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Optic nerve ultrasound for detecting intracranial hypertension


The purpose of this study is to verify the reliability of optic nerve ultrasound (ONU) for detecting intracranial hypertension (IH). IH is a frequent and potentially fatal complication of severe head injury. Actually, intraventricular catheters represent the gold standard for ICP measurements. Unfortunately they present serious complications and relative contraindications like thrombocytopenia or coagulopathy. Computed tomography and transcranial Doppler (TCD) represent noninvasive methods to evaluate ICP but they present drawbacks. ONU has been recently suggested as a non-invasive tool to diagnose IH. Its reliability has been showed in patients with severe head injury or with intracranial hemorrhage [1, 2].


The study was conducted on 10 patients admitted to the neurointensive care unit for moderate/severe head injury in the period January to June 2009 (Group 1). Ten healthy subjects were enrolled as the control group (Group 2). Estimated ICP (eICP) was calculated with TCD using the equation proposed by Czosnyka and colleagues [3]. It was measured twice a day for 3 consecutive days. In the same sonographic session, the optic nerve sheath diameter (ONSD) was measured in the sagittal and transverse plane 3 mm behind the papilla, in both eyes.


No significant differences have been found between groups regarding age and sex. The ONSD distribution is shown in Figure 1. ONSD, eICP and ICP values were significantly higher in Group 1 than in Group 2. Linear regression analysis identified a significant relationship between ONSD and ICP (r = 0.588). By calculating the receiver operating characteristic curve, an ONSD value of 5.35 mm resulted as the optimal cut-off point with a sensitivity of 95.1% and a specificity of 96.2%.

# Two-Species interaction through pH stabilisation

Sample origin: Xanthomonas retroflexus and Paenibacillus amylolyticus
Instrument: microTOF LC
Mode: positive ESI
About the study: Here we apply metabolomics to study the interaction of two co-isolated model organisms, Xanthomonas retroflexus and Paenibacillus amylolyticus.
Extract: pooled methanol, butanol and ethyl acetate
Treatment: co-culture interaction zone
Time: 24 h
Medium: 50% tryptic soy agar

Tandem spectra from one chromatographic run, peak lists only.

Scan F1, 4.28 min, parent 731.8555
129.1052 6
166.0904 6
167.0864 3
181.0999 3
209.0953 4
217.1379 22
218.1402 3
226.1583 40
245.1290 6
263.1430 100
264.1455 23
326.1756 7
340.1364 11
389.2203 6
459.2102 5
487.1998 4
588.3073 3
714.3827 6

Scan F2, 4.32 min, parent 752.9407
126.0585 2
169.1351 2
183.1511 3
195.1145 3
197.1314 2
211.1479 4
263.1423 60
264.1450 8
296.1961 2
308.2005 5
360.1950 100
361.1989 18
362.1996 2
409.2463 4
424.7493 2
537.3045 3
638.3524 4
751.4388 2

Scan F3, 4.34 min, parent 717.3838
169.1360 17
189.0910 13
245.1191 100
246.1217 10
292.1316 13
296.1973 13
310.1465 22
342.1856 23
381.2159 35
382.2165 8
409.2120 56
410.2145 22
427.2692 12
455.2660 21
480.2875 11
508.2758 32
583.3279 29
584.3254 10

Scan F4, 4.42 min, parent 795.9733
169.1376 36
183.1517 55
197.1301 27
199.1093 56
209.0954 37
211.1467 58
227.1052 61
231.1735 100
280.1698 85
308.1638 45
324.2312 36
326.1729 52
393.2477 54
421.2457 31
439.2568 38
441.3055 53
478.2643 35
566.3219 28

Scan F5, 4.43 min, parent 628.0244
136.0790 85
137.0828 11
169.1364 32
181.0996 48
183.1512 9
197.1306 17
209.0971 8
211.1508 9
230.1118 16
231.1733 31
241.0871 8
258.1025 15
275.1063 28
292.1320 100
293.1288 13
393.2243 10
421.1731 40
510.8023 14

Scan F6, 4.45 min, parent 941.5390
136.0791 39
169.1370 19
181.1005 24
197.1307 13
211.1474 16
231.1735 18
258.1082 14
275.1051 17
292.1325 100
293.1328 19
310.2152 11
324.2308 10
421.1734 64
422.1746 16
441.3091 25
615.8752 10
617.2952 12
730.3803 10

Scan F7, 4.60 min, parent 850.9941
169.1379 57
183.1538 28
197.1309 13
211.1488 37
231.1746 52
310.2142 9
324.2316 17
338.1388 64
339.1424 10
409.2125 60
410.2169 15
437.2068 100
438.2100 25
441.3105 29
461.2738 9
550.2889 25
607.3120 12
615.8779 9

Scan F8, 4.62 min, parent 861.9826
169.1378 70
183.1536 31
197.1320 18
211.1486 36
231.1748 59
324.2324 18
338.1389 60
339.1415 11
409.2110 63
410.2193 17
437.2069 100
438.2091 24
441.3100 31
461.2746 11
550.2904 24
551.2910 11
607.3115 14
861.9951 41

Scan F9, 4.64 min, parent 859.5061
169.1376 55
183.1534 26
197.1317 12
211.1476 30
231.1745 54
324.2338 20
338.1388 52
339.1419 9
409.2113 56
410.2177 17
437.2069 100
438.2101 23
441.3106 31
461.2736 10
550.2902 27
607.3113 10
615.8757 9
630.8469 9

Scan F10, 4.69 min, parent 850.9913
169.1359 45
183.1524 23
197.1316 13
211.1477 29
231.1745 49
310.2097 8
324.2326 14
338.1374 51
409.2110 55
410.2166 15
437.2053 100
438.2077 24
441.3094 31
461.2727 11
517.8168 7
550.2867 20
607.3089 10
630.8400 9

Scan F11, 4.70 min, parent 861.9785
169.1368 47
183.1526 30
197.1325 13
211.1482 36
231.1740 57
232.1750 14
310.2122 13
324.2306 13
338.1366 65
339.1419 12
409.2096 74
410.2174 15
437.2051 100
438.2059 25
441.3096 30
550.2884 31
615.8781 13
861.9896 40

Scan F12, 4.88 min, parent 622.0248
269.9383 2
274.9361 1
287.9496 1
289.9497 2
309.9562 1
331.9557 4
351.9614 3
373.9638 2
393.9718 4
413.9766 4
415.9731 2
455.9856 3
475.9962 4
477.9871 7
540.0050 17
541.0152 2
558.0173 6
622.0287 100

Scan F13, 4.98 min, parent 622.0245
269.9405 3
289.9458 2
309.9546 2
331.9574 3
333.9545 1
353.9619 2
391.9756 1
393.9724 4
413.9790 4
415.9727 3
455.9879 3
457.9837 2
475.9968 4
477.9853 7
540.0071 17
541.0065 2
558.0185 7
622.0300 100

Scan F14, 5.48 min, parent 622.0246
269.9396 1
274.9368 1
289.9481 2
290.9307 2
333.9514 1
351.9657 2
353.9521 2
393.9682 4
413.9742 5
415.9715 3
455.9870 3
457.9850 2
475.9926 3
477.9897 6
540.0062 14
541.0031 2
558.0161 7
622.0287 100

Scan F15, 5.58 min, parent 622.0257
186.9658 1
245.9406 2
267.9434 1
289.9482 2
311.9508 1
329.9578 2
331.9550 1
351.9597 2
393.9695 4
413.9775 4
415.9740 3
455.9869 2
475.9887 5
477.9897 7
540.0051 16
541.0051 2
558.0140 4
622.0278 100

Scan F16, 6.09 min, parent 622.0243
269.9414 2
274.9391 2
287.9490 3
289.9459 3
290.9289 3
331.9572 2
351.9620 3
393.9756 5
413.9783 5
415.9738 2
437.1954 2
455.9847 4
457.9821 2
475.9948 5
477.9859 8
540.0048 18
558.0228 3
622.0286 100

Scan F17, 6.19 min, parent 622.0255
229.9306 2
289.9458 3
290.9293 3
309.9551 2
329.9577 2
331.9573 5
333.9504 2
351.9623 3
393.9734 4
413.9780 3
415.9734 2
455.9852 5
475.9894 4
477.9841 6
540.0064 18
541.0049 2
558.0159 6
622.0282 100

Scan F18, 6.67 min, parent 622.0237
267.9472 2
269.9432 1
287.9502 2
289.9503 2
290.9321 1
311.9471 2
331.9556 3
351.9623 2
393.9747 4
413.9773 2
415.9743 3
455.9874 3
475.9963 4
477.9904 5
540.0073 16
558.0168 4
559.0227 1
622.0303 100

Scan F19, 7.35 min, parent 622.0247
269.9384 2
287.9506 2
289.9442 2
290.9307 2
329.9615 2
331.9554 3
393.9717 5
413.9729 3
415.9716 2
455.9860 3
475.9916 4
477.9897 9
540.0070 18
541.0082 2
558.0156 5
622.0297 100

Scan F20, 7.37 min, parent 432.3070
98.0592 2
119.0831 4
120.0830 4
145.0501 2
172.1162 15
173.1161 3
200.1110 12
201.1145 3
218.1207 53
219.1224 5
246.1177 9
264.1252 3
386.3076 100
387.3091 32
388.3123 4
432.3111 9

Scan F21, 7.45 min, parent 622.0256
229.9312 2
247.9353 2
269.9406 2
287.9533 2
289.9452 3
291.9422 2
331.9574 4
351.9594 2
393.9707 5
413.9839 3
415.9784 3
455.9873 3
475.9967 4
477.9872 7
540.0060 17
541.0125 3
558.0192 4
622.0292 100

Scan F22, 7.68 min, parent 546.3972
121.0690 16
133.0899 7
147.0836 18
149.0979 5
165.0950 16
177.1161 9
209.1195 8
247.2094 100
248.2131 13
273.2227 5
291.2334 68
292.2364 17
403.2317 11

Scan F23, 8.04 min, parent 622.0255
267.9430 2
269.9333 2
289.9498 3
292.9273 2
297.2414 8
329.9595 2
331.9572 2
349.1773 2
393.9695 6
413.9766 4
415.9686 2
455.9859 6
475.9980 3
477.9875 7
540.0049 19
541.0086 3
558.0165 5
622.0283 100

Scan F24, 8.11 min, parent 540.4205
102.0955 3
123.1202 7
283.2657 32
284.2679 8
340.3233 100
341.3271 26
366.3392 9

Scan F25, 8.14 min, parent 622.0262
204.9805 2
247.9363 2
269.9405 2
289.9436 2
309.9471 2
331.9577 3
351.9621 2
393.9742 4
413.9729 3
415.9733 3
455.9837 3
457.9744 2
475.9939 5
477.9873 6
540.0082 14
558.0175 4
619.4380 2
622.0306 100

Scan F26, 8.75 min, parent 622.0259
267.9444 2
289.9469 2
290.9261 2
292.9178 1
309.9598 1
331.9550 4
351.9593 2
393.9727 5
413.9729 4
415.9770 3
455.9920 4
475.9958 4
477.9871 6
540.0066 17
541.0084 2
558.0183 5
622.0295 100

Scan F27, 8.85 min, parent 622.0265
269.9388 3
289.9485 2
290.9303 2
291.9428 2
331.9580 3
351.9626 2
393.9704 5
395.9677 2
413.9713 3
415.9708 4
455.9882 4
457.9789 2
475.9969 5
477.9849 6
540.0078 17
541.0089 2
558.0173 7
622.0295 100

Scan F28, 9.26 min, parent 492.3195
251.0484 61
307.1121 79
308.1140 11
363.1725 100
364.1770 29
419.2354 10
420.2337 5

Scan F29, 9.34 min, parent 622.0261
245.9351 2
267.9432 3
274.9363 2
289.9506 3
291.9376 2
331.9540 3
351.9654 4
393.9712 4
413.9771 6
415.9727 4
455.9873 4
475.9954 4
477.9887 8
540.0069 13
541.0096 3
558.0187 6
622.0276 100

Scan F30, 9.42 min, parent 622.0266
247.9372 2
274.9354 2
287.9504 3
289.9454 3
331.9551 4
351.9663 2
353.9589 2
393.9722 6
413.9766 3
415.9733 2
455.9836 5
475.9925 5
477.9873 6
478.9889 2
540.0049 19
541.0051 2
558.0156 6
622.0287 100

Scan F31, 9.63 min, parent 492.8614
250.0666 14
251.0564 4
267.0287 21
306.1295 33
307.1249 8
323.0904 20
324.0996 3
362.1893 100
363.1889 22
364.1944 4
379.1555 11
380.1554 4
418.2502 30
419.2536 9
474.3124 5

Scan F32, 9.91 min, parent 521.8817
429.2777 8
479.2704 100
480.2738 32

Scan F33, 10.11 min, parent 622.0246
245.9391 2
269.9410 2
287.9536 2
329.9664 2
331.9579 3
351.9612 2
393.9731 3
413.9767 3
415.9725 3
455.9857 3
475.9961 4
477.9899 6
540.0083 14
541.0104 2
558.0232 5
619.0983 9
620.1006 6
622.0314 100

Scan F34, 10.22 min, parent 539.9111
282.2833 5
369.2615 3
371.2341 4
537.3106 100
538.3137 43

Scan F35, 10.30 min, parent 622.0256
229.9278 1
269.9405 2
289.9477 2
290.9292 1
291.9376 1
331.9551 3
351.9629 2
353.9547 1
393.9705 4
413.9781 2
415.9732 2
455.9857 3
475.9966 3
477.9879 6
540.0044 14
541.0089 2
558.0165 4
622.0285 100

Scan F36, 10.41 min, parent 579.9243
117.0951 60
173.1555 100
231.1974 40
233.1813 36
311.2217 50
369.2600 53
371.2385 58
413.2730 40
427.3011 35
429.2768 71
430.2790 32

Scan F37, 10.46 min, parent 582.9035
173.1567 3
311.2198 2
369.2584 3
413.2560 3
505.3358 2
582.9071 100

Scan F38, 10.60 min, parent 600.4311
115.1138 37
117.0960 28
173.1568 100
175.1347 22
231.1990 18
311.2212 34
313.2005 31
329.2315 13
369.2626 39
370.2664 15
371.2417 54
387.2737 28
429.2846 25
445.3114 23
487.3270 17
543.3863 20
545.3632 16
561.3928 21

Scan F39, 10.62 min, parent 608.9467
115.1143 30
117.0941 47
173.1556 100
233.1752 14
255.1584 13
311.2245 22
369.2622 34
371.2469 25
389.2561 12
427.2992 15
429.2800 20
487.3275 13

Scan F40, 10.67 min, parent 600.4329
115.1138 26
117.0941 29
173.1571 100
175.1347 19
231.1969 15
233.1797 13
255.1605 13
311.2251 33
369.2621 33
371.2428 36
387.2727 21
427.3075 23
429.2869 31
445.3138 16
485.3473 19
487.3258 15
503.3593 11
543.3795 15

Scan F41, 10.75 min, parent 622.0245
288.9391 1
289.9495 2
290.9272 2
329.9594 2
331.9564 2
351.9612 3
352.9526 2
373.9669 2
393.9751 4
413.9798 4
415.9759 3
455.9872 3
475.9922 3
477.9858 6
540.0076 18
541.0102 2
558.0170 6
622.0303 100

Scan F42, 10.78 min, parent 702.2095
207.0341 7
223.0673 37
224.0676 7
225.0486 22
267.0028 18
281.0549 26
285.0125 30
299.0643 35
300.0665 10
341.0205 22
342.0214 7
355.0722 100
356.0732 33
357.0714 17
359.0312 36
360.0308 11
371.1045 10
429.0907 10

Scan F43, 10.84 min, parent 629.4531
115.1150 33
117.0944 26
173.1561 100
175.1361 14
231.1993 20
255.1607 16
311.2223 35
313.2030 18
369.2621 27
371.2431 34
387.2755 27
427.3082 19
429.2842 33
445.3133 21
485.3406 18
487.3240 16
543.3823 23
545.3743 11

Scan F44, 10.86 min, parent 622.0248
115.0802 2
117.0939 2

Figure 1

ONSD distribution in patients with ICP less than and more than 20 mmHg.


ONSD measurements correlated with invasive and noninvasive (TCD) measurements of ICP. It is a useful, non-invasive bedside tool to diagnose IH. It is safe, easy to perform and can rapidly give reproducible information on patients' ICP.


  1. 1.

    Moretti R, et al.: Reliability of optic nerve ultrasound for the evaluation of patients with spontaneous intracranial hemorrhage. Neurocrit Care 2009, in press.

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  2. 2.

    Geeraerts , et al.: Non-invasive assessment of intracranial pressure using ocular sonography in neurocritical care patients. Intensive Care Med 2008, 34: 2062-2067. 10.1007/s00134-008-1149-x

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    Czosnyka M, et al.: Cerebral perfusion pressure in head-injured patients: a noninvasive assessment using transcranial Doppler ultrasonography. J Neurosurg 1998, 88: 802-808. 10.3171/jns.1998.88.5.0802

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Correspondence to V Orzalesi.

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Orzalesi, V., Bucciardini, L., Amadori, A. et al. Optic nerve ultrasound for detecting intracranial hypertension. Crit Care 14, P300 (2010).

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  • Thrombocytopenia
  • Head Injury
  • Intracranial Hemorrhage
  • Transverse Plane
  • Intracranial Hypertension